INAUGURATION DAY Sam Adams sets up shop. David Plechl
Sam Adams, the newest member of city council, explained a lot at his inauguration last Monday. He talked about plans for the next 100 days and he talked about what Portland needs to do to jumpstart its economy. But what he didn't explain is why he hosted the event at PSU's Native American Student Center or why his inauguration event began with an invocation from the Northwest Indian Veterans Association. It was an odd beginning to the next chapter in city politics--especially one dominated by five white males.

Nevertheless, as the city's first openly gay elected official, Adams represents the widest diversity within the current crowd of city council members. And his inauguration speech was perhaps the most promising game plan in Portland's recent political history.

After thanking his family and supporters--notably departing Mayor Vera Katz--Adams went on to lay out detailed plans for his first 100 days in office, employing the unabashedly wonkish style that helped him edge out Nick Fish in the general election. But his tone was decidedly different from the campaign trail; no longer the desperate candidate, Adams has already emerged as a confident city leader. His pledges, some familiar and some new, included:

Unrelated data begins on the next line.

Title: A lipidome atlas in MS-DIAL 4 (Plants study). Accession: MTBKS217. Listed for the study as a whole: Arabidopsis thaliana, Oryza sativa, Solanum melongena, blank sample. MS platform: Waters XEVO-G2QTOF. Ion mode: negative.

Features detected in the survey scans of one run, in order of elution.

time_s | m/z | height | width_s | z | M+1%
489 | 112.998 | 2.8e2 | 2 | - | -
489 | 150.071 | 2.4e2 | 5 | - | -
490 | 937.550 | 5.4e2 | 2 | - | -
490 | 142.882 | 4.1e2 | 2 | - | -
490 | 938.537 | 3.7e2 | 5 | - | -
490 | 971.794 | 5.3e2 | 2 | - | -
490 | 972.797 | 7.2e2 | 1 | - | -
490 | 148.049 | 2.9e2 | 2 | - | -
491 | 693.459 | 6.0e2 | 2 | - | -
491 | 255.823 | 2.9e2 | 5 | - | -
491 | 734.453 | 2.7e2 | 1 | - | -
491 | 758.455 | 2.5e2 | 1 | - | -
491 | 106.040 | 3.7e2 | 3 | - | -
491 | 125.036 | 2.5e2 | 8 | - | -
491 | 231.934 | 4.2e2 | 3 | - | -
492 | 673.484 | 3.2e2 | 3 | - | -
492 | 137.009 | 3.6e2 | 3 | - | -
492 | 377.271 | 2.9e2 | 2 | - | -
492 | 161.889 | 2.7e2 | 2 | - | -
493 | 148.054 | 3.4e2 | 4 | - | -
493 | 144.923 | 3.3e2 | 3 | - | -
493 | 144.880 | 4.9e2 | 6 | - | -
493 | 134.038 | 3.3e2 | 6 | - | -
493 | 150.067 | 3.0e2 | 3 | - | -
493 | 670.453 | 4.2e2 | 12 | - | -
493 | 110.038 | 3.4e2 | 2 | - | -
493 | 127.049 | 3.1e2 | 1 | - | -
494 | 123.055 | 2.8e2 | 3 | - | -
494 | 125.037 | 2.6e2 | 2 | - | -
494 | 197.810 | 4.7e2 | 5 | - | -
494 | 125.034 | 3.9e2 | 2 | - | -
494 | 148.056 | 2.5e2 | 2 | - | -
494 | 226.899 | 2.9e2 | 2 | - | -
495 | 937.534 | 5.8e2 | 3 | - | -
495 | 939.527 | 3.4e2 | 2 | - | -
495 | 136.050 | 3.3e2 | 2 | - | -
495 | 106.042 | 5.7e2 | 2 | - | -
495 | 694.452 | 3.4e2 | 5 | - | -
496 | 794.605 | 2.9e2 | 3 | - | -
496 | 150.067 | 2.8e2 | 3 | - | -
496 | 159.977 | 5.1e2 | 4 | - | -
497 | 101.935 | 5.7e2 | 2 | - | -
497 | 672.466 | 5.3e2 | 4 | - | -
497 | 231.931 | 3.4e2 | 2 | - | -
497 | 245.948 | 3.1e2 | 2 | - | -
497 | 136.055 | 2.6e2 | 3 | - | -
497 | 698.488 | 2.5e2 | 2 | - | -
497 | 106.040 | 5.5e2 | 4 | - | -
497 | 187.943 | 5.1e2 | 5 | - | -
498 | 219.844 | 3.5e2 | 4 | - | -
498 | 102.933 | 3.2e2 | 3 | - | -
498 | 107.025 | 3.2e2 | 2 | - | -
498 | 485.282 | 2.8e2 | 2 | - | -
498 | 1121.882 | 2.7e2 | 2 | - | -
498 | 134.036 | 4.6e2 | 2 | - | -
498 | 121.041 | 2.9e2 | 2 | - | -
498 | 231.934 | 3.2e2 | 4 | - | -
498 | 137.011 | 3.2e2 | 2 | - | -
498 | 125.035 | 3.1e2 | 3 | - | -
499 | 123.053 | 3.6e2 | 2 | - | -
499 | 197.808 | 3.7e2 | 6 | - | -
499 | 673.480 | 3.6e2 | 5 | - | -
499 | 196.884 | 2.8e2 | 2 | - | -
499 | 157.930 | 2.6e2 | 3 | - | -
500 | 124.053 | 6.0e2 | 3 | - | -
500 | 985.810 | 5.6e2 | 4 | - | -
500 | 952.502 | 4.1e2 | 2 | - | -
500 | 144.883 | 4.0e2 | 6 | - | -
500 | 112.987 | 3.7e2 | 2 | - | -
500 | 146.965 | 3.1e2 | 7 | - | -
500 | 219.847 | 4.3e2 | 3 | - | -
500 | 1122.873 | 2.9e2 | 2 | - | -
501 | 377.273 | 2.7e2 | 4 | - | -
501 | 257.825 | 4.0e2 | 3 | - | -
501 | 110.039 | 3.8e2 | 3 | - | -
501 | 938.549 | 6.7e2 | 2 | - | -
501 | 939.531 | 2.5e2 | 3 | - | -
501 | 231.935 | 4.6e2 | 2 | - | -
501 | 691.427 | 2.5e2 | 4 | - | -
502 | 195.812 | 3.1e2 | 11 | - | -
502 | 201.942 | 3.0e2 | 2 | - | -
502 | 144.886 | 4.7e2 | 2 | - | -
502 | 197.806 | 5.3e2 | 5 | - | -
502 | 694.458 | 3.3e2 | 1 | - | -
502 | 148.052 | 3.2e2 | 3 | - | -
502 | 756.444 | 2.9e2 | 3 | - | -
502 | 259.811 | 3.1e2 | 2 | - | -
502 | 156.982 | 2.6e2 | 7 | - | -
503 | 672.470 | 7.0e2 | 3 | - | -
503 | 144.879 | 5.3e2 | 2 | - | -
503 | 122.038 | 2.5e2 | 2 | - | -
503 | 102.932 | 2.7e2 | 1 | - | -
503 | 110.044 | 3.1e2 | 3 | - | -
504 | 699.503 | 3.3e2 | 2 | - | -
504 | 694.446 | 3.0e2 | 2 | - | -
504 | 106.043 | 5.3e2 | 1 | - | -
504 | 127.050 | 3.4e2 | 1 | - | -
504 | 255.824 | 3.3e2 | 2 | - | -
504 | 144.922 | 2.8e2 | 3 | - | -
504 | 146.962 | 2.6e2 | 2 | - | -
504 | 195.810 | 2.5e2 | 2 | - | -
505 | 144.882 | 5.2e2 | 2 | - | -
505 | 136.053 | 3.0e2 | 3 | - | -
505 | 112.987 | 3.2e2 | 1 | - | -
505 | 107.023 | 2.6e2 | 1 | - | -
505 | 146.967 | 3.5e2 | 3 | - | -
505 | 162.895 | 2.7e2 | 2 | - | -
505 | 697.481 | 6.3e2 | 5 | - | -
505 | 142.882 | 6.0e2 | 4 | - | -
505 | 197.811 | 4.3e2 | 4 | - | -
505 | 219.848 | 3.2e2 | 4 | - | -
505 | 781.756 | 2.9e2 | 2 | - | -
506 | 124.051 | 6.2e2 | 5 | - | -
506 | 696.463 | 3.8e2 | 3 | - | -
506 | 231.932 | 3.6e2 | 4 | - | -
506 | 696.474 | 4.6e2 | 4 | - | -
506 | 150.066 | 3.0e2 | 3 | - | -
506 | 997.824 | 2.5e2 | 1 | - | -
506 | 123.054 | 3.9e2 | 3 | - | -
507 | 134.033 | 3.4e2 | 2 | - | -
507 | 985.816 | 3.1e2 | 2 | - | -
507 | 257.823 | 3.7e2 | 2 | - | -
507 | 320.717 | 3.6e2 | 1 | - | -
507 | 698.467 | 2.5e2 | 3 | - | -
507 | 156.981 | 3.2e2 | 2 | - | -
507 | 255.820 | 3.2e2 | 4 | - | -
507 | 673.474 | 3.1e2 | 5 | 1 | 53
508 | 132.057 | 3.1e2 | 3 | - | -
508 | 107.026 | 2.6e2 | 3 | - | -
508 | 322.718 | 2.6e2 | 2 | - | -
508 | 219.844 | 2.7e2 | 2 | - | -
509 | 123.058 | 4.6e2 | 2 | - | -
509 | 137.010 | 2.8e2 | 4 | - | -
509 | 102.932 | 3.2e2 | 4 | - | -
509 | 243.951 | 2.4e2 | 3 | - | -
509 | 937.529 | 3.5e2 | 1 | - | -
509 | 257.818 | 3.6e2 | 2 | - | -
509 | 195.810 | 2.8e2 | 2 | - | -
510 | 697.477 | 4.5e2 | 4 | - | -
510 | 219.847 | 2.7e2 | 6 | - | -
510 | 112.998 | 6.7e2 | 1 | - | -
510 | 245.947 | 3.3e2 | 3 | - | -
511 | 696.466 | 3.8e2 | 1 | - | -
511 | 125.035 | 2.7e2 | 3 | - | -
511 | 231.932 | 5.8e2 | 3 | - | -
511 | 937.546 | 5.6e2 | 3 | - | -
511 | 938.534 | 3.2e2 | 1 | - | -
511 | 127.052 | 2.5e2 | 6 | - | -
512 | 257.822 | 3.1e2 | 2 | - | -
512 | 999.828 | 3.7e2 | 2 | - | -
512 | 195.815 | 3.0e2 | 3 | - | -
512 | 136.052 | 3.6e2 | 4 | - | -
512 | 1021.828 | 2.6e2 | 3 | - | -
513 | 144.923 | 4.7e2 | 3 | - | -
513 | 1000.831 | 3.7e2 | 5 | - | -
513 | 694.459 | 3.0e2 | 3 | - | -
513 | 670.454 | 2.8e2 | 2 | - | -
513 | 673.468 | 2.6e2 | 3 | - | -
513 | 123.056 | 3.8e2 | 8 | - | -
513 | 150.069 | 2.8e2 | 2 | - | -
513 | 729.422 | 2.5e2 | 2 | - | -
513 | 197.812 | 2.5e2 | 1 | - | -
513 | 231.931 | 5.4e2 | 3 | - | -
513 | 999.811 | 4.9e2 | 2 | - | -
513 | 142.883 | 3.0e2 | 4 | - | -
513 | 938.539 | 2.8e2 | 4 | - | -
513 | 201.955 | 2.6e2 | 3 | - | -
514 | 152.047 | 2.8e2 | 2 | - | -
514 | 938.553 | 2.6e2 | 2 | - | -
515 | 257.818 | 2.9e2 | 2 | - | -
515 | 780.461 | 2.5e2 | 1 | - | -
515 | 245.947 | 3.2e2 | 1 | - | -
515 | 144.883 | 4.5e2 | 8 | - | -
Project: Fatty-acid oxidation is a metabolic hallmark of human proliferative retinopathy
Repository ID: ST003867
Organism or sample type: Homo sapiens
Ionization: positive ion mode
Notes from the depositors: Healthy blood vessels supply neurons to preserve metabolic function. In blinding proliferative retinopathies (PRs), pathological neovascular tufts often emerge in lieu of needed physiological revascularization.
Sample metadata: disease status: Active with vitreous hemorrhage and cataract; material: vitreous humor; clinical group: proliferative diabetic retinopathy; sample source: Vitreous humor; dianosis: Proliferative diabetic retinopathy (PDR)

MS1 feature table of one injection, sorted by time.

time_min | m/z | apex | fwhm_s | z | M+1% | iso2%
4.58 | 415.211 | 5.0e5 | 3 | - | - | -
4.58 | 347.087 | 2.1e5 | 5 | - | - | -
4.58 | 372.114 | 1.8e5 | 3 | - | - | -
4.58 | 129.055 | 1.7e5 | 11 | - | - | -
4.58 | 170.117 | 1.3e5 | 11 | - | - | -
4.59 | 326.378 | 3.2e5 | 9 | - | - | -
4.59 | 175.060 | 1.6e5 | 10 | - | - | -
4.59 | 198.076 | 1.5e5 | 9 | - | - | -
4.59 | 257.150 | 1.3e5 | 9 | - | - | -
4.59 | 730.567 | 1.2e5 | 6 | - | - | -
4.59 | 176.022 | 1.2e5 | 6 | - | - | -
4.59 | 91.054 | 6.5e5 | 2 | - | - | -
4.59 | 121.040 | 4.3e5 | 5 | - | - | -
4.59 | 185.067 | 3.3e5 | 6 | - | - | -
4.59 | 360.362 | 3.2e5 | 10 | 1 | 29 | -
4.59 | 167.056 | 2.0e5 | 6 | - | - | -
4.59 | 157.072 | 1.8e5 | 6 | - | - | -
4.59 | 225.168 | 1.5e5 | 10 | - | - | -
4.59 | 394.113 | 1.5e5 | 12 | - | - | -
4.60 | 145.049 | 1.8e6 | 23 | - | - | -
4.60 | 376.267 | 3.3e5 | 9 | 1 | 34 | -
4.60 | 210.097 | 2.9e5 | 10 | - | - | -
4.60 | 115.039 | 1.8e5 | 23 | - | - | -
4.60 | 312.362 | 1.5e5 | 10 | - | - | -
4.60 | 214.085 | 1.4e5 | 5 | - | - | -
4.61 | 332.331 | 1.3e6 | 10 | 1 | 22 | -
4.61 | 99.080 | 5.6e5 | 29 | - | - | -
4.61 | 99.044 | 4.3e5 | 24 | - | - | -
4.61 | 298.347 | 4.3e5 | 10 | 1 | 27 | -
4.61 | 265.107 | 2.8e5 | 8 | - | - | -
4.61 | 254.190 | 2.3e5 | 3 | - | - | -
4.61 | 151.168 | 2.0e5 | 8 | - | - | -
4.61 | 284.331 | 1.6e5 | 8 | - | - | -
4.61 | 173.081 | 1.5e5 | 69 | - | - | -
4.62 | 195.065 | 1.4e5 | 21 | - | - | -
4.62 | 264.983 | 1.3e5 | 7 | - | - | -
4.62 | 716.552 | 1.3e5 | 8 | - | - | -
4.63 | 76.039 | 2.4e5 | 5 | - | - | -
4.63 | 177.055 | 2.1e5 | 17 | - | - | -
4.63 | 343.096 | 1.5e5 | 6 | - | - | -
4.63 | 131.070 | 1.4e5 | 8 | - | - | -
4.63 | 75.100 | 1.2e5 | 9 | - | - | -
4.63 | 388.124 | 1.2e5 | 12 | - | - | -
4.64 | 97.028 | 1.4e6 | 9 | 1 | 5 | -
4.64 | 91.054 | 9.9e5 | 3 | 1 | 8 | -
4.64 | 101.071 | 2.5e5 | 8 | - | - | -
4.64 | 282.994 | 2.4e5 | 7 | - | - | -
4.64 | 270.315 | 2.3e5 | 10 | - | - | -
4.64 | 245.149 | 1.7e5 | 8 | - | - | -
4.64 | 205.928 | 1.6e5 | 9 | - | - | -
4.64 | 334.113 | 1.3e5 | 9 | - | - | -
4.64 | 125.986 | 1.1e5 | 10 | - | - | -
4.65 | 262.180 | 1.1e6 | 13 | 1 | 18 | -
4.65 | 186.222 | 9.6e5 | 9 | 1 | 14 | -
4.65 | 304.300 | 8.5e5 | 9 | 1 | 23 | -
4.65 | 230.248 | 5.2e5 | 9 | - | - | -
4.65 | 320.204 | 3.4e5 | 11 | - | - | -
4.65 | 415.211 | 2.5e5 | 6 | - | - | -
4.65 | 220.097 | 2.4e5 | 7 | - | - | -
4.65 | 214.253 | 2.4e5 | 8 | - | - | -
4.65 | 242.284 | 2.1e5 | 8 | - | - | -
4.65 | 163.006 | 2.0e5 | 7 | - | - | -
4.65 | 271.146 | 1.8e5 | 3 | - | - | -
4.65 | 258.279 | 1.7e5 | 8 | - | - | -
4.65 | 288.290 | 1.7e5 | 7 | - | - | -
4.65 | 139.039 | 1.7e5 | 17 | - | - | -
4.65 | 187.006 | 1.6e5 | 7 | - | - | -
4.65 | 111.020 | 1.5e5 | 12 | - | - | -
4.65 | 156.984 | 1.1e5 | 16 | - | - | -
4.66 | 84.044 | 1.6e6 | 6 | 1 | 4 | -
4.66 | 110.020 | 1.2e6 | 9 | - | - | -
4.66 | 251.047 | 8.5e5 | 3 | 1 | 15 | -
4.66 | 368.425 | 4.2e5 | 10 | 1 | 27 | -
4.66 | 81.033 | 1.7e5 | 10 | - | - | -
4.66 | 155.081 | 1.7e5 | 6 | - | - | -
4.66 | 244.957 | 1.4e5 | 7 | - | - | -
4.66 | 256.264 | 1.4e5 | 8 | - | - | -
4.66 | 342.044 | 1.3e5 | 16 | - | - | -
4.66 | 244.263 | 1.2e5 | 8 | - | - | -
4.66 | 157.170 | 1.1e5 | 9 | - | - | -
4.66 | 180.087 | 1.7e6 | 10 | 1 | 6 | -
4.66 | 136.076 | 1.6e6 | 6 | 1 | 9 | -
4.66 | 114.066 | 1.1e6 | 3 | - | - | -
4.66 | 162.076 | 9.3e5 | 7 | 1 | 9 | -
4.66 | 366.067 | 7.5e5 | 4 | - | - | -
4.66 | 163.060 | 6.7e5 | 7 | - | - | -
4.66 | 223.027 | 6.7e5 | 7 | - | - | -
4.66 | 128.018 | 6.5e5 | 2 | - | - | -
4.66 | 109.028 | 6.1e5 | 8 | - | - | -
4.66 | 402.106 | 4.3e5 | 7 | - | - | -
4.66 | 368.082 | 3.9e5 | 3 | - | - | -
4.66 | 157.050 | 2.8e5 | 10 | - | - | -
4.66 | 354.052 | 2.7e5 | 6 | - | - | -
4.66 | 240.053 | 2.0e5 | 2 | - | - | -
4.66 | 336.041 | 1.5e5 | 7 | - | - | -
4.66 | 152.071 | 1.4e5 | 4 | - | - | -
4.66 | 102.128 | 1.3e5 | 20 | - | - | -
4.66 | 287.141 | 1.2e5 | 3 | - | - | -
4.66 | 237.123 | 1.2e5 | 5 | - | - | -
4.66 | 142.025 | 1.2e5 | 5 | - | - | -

Creating new jobs: "We are not at fault for national or international recessions," he said. "But we do need to take responsibility for the fact that since I moved here in 1968, Oregon and Portland have been the worst place for unemployment during each of those recessions." Adams plans on visiting 100 businesses during his first 100 business days in office, meeting with owners and workers to assess their needs from the city.

Glasnost: In an effort to make city government more transparent, Adams will introduce an ordinance that requires all paid lobbyists to register with the city. He'll ask for legislation on the state level to add five independently appointed members to the city budget committee--thereby allowing "us five white males to add diversity to decisions on how money is spent." Also, he will push for state legislation requiring the release of grand jury transcripts in cases of officer-involved shootings.

Improving city services while lowering costs: Adams said he will require each bureau under his direction to divide their budgets by neighborhood. Currently, the budget review process is so cumbersome that it prohibits actual citizen review. By making budgets neighborhood-specific, citizens will "know how money is being spent in (their) neighborhood and how that compares with other parts of the city," explained Adams.

Improving Portland's livability: In general terms, Adams said he will fight for affordable housing and against gentrification. In specific terms, that means working to block the potential new Home Depot development at the Burnside Bridgehead site, as well as challenging Measure 37 in the courtroom or, at the very least, de-fanging its impact by setting up a claims process that's fair to land owners and protects the city.